We are sucked in by charisma, yet it can be a problem for long-term survival
The supermarket giant, Tesco, has announced today that its CEO is to leave – after only three years in the job. Philip Clarke took over from Sir Terry Leahy who was the company’s Chief Executive from 1997 having started work at Tesco in 1979. During his time at the business, Tesco went from an “also-ran” in the UK supermarket sector to becoming the second largest retailer in the world after Walmart.
Meanwhile, the football season is about to get underway where Manchester United is to get a new manager, following the departure of David Moyes after only 10 months in the job. He followed Sir Alex Ferguson who had been the team’s manager for almost 27 years taking the club to even greater success than in its history.
In both of these instances the new leaders took over from charismatic leaders and the organisations somehow didn’t quite make it to the dizzy heights previously achieved. Tesco, for instance, has issued profits warnings to the City, whereas Manchester United failed to achieve anything substantial in the year following the departure of Sir Alex. Even though great hopes were held out for the new leaders of Tesco and Manchester United, those hopes were never realised.
It is a familiar story. An organisation reaches dizzy heights thanks to the strong and determined leadership of the person at the top, only for that organisation never to be quite the same once that charismatic individual departs. Even though Apple remains a strong brand and a leading technology business, people still question its survival following the death of Steve Jobs. It doesn’t seem to be quite the same business.
Charisma is easy to achieve
Research shows that even though some people appear to be naturally charismatic, you can be taught charisma. It seems that what we describe as a “charismatic leader” is someone who merely makes significant emotional connections to us as individuals. They show empathy and emotional intelligence. They focus more on winning over our hearts than converting our minds.
That is why charismatic leaders achieve success. They get us emotionally connected to their vision and they create strong ties between us as followers and themselves as leaders. Martin Luther King did it. Gandhi did it. Jesus of Nazareth did it.
They may well have been naturally emotionally intelligent people. But there are other charismatic leaders who gained emotional connection between themselves and their followers who are not so nice. Hitler did it, for a start. And in modern times vast swathes of Russia have fallen into the emotional trap laid before them by Putin. Charismatic leaders do not always achieve positive success.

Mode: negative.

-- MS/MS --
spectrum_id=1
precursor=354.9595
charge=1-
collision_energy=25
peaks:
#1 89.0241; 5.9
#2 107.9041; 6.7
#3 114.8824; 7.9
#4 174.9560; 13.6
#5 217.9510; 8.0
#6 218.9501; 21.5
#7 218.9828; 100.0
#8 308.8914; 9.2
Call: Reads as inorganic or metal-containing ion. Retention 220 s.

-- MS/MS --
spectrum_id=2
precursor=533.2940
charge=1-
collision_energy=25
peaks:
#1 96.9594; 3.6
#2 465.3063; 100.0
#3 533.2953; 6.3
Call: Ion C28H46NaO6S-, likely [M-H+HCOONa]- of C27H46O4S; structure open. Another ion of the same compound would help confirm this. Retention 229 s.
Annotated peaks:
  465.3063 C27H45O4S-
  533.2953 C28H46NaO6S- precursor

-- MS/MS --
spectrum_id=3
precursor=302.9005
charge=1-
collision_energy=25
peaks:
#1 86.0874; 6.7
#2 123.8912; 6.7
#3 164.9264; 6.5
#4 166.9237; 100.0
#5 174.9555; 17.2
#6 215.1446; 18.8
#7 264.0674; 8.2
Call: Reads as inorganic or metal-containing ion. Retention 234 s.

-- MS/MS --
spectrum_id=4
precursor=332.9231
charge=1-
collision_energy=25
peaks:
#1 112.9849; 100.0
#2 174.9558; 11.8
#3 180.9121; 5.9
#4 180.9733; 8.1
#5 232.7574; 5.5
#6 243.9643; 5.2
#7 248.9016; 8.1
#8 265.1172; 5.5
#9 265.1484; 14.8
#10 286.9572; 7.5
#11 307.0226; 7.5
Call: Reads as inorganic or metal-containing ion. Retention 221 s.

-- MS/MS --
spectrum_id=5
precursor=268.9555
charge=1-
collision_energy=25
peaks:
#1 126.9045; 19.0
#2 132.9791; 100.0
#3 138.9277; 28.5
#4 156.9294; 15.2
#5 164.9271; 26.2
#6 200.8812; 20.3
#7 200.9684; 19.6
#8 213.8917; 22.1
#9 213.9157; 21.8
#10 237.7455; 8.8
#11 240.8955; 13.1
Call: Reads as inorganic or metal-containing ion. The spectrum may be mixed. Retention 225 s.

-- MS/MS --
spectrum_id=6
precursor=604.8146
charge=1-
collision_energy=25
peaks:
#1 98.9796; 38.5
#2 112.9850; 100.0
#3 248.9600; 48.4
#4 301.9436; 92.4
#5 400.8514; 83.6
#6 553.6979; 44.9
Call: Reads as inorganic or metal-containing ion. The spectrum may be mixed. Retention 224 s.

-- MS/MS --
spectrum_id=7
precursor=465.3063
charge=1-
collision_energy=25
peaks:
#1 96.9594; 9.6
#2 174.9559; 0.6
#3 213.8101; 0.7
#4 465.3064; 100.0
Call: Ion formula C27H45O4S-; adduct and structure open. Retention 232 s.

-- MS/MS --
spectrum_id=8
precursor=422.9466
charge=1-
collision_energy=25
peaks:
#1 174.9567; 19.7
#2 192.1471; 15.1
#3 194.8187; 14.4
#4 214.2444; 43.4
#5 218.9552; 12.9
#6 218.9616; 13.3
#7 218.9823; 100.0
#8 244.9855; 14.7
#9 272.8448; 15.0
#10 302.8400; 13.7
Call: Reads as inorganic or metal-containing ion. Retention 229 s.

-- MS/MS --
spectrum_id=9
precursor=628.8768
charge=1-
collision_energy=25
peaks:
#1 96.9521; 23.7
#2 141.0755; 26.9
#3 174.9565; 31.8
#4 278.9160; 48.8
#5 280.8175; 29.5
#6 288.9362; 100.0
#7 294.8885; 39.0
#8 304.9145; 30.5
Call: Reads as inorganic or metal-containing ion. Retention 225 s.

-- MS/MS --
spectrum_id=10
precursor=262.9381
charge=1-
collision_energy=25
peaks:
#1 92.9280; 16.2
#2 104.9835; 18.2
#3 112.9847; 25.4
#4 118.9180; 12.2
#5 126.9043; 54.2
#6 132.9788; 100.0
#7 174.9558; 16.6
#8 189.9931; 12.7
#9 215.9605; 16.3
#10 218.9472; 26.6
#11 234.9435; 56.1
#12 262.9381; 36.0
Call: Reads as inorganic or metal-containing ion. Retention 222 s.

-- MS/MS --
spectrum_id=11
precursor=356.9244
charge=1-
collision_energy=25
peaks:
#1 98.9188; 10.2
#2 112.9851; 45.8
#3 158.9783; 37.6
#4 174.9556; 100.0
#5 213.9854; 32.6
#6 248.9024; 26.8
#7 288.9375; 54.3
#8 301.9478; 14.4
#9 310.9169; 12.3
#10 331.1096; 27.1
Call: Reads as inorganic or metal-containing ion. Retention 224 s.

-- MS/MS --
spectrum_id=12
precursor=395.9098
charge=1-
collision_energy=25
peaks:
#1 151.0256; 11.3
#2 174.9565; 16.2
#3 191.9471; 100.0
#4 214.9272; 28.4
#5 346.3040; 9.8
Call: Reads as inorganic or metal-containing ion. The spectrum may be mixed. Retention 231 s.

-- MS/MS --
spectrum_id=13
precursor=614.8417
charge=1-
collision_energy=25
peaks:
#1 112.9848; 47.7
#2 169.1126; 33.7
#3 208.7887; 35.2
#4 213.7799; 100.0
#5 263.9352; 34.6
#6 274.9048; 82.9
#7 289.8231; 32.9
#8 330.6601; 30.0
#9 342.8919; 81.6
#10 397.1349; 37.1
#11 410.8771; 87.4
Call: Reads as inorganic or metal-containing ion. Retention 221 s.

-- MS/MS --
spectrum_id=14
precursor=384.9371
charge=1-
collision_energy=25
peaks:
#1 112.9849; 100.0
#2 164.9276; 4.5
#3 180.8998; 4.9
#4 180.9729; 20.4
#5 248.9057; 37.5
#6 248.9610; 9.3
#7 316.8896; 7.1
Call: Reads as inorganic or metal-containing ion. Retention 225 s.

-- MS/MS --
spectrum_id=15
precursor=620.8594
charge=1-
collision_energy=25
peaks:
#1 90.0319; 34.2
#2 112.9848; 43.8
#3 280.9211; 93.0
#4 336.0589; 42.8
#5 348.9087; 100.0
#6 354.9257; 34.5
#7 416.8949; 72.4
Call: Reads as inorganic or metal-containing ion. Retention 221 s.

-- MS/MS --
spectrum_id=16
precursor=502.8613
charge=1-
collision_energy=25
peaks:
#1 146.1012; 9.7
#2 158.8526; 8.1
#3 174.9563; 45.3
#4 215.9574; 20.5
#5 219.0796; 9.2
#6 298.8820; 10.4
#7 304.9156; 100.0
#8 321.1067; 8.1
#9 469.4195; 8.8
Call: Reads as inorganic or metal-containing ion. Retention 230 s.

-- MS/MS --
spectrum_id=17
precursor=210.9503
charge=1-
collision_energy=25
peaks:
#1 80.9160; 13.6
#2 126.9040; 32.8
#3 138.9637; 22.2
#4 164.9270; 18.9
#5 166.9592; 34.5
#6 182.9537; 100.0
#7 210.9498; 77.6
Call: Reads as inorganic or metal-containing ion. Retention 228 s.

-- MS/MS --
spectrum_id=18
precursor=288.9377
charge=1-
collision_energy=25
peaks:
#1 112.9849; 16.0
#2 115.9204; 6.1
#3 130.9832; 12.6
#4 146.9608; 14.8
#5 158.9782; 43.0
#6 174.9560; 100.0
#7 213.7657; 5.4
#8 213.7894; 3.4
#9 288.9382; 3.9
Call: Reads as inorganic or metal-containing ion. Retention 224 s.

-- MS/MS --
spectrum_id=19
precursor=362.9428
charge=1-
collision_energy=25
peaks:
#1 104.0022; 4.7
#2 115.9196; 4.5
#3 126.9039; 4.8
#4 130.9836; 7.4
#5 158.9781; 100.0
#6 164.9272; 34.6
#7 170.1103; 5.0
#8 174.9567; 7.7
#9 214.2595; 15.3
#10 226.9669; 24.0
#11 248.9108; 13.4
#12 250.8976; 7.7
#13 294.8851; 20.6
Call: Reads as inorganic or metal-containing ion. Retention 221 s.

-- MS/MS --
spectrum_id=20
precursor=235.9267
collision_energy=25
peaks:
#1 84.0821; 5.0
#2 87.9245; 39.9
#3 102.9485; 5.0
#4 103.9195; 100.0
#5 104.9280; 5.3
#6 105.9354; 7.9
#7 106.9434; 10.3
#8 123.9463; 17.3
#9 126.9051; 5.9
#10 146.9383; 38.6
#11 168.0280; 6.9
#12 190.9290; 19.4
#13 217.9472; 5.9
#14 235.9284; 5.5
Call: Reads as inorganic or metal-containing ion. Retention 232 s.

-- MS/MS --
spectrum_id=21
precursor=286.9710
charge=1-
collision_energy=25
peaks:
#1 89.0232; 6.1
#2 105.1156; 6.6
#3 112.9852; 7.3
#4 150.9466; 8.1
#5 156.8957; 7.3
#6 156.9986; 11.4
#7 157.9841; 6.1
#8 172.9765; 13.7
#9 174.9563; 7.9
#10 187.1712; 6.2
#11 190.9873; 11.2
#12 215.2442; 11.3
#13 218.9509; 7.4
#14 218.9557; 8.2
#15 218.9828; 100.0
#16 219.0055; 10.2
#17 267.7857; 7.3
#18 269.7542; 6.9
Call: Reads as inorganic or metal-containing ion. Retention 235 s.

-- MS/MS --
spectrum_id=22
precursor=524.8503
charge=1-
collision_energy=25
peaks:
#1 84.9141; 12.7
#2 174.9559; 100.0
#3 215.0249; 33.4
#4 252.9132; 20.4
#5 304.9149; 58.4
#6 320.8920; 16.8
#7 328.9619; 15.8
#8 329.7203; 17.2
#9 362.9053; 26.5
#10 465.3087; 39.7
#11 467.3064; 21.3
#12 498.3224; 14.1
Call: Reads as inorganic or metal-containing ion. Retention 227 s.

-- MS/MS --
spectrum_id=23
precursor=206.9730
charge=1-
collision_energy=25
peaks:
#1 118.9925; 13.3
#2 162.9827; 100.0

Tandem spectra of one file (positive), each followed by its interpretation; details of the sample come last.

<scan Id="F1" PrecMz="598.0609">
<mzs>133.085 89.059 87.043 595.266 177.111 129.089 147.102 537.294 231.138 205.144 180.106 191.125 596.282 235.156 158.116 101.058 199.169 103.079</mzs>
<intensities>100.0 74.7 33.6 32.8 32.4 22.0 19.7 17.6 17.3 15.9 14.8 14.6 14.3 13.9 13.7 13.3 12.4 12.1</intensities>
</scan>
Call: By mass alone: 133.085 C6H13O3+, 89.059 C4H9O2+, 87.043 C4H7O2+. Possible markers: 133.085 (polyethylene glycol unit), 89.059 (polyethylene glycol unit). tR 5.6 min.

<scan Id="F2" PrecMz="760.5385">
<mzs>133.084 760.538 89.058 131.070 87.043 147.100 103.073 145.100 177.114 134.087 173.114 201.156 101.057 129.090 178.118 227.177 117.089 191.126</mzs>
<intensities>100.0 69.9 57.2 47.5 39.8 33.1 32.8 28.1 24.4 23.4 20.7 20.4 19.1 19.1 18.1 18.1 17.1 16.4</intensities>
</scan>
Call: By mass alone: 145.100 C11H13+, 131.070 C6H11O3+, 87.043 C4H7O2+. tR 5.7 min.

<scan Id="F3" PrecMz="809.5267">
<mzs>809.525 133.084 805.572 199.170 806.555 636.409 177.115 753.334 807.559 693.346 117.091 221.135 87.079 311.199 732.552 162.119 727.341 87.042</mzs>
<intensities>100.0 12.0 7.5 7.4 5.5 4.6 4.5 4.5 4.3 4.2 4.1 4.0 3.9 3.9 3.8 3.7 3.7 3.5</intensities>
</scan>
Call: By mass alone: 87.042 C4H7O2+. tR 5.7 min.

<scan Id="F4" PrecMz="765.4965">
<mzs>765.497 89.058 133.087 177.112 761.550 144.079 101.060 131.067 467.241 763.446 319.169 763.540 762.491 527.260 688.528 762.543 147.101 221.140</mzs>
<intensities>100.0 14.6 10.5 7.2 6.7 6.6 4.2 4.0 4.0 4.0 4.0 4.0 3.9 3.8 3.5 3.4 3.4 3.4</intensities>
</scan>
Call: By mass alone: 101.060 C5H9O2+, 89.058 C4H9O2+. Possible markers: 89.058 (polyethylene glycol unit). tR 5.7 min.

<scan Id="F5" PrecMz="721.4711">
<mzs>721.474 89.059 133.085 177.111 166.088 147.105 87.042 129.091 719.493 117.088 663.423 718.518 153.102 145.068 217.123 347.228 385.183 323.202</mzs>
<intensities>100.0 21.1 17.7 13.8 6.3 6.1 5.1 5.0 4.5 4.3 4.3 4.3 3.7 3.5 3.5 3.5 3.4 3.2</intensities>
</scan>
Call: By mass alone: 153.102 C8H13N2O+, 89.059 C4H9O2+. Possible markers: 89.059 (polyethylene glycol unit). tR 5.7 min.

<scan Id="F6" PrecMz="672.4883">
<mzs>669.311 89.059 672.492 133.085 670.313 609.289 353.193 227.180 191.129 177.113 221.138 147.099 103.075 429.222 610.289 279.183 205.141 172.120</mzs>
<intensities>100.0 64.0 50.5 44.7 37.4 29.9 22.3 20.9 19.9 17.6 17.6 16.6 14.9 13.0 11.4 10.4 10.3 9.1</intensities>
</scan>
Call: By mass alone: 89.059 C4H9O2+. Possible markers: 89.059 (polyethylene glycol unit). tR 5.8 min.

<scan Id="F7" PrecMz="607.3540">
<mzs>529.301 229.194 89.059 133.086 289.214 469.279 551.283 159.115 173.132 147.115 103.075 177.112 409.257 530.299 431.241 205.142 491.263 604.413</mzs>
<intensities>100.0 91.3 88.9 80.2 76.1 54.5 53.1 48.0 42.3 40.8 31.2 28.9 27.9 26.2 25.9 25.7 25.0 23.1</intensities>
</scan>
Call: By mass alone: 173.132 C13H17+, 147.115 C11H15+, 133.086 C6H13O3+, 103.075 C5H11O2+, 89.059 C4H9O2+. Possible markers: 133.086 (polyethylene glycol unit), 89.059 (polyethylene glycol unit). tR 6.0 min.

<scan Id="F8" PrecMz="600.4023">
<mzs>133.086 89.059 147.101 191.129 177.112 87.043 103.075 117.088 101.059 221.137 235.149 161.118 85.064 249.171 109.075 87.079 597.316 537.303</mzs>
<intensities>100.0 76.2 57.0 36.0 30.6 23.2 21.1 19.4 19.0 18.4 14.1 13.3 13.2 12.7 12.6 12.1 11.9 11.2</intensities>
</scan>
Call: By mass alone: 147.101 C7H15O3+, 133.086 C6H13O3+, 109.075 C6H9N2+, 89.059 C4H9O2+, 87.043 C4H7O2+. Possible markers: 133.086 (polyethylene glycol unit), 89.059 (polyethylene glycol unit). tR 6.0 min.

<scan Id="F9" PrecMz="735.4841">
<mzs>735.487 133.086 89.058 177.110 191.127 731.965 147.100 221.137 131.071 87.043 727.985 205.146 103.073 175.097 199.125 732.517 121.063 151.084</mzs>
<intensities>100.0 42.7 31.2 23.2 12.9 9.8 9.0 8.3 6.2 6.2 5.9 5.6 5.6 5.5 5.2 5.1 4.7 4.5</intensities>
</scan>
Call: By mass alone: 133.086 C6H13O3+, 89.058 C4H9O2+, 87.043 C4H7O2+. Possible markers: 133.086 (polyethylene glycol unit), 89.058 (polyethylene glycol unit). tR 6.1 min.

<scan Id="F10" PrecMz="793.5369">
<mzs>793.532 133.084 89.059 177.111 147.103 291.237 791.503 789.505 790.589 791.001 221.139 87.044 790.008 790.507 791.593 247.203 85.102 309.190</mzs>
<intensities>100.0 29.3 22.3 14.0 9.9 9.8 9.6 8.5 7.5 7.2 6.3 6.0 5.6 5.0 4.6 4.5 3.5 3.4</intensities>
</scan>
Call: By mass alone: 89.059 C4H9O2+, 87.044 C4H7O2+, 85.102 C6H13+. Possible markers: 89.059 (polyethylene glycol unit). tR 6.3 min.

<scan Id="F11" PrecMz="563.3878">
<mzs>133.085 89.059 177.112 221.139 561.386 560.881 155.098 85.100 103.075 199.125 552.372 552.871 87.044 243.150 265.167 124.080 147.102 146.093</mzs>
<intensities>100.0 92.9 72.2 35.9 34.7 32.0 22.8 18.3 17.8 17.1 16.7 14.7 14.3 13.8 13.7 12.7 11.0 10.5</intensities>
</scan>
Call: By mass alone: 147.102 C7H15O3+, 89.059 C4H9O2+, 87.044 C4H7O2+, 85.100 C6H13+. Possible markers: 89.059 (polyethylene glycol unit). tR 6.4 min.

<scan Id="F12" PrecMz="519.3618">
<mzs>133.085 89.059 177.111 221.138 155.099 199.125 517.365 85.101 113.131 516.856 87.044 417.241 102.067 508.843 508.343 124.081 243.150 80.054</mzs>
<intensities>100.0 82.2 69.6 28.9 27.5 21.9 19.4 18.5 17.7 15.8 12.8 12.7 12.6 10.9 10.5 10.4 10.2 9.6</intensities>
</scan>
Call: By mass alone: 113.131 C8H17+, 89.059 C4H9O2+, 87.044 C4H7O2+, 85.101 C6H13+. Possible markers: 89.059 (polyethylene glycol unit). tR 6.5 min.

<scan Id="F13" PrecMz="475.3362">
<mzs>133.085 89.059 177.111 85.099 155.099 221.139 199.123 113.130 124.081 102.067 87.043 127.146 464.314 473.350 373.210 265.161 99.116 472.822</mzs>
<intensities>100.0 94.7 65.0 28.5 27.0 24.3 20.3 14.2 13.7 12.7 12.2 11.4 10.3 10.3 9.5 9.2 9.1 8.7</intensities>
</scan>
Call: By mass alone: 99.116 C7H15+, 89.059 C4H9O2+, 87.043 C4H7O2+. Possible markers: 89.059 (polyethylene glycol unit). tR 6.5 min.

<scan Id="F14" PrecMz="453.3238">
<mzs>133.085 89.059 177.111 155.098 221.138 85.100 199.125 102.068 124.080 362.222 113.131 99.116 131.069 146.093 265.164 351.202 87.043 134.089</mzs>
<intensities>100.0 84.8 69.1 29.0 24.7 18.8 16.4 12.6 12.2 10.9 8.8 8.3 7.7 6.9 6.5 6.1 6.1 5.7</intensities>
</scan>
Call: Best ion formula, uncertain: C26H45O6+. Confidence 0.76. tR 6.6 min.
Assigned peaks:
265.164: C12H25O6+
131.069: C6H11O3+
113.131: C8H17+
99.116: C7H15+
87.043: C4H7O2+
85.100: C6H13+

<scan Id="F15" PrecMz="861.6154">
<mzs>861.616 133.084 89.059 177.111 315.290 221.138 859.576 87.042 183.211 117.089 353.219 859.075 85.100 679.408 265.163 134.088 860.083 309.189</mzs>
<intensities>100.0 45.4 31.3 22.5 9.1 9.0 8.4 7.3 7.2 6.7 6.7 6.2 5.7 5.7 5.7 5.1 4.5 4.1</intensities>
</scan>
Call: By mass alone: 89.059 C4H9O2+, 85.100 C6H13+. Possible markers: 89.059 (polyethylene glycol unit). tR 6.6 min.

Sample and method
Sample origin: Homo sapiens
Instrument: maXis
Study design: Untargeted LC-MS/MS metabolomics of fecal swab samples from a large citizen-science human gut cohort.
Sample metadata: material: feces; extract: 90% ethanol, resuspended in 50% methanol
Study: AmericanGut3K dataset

The problem with charismatic leadership
Whether you consider Putin as a negative example or Sir Terry Leahy as a positive example, the problem with charismatic leaders is what happens after they depart. The emotional connection between the followers and their leader is torn apart. The new leader does not have the same emotional tie and so the followers do not follow with the same degree of empathy and desire.
So if your business has a charismatic leader you run the risk of the company getting into trouble when that leader moves on. The followers no longer have someone to follow who creates the degree of emotional connection they are used to.
Following in footsteps
The new leaders often start their term of leadership by explaining that they are not the person everyone loved, that they cannot replace him or her and that they are different. Indeed, boards of directors often search for a replacement who is different and who “cannot possibly replace” the former leader.
And therein lies the problem. What people need as a new leader is someone EXACTLY like the departing leader – someone with massive emotional intelligence, someone who has deep empathy, someone who concentrates on hearts not minds.
In other words, your business might not need a charismatic leader if you cannot guarantee to concentrate on emotional intelligence and empathy. If your web business wants to concentrate on hard facts, don’t get a charismatic leader because you will limit your future potential when you replace them. Alternatively, you can set in train a process to ensure your business always has charismatic leaders because you focus on emotion and empathy, rather than logic. Sometimes organisations don’t do so well because they swing from charisma to logic and then back again when someone emerges with charisma to lead them again.
Either concentrate on always being a charismatically led company, or concentrate on being a logical company.
Which leaves us with one unresolved issue – how we find someone with charisma who is a positive example to take over from President Putin.
Graham Jones is an Internet Psychologist who studies the way people use the online world, in particular how people engage with businesses. He uses this knowledge to help companies improve their online connections to their customers and potential customers and offers consultancy, workshops, masterclasses and webinars. He also speaks regularly at conferences and business events. Graham is an award-winning writer and the author of 32 books, several of which are about various aspects of the Internet. For more information connect with me on Google+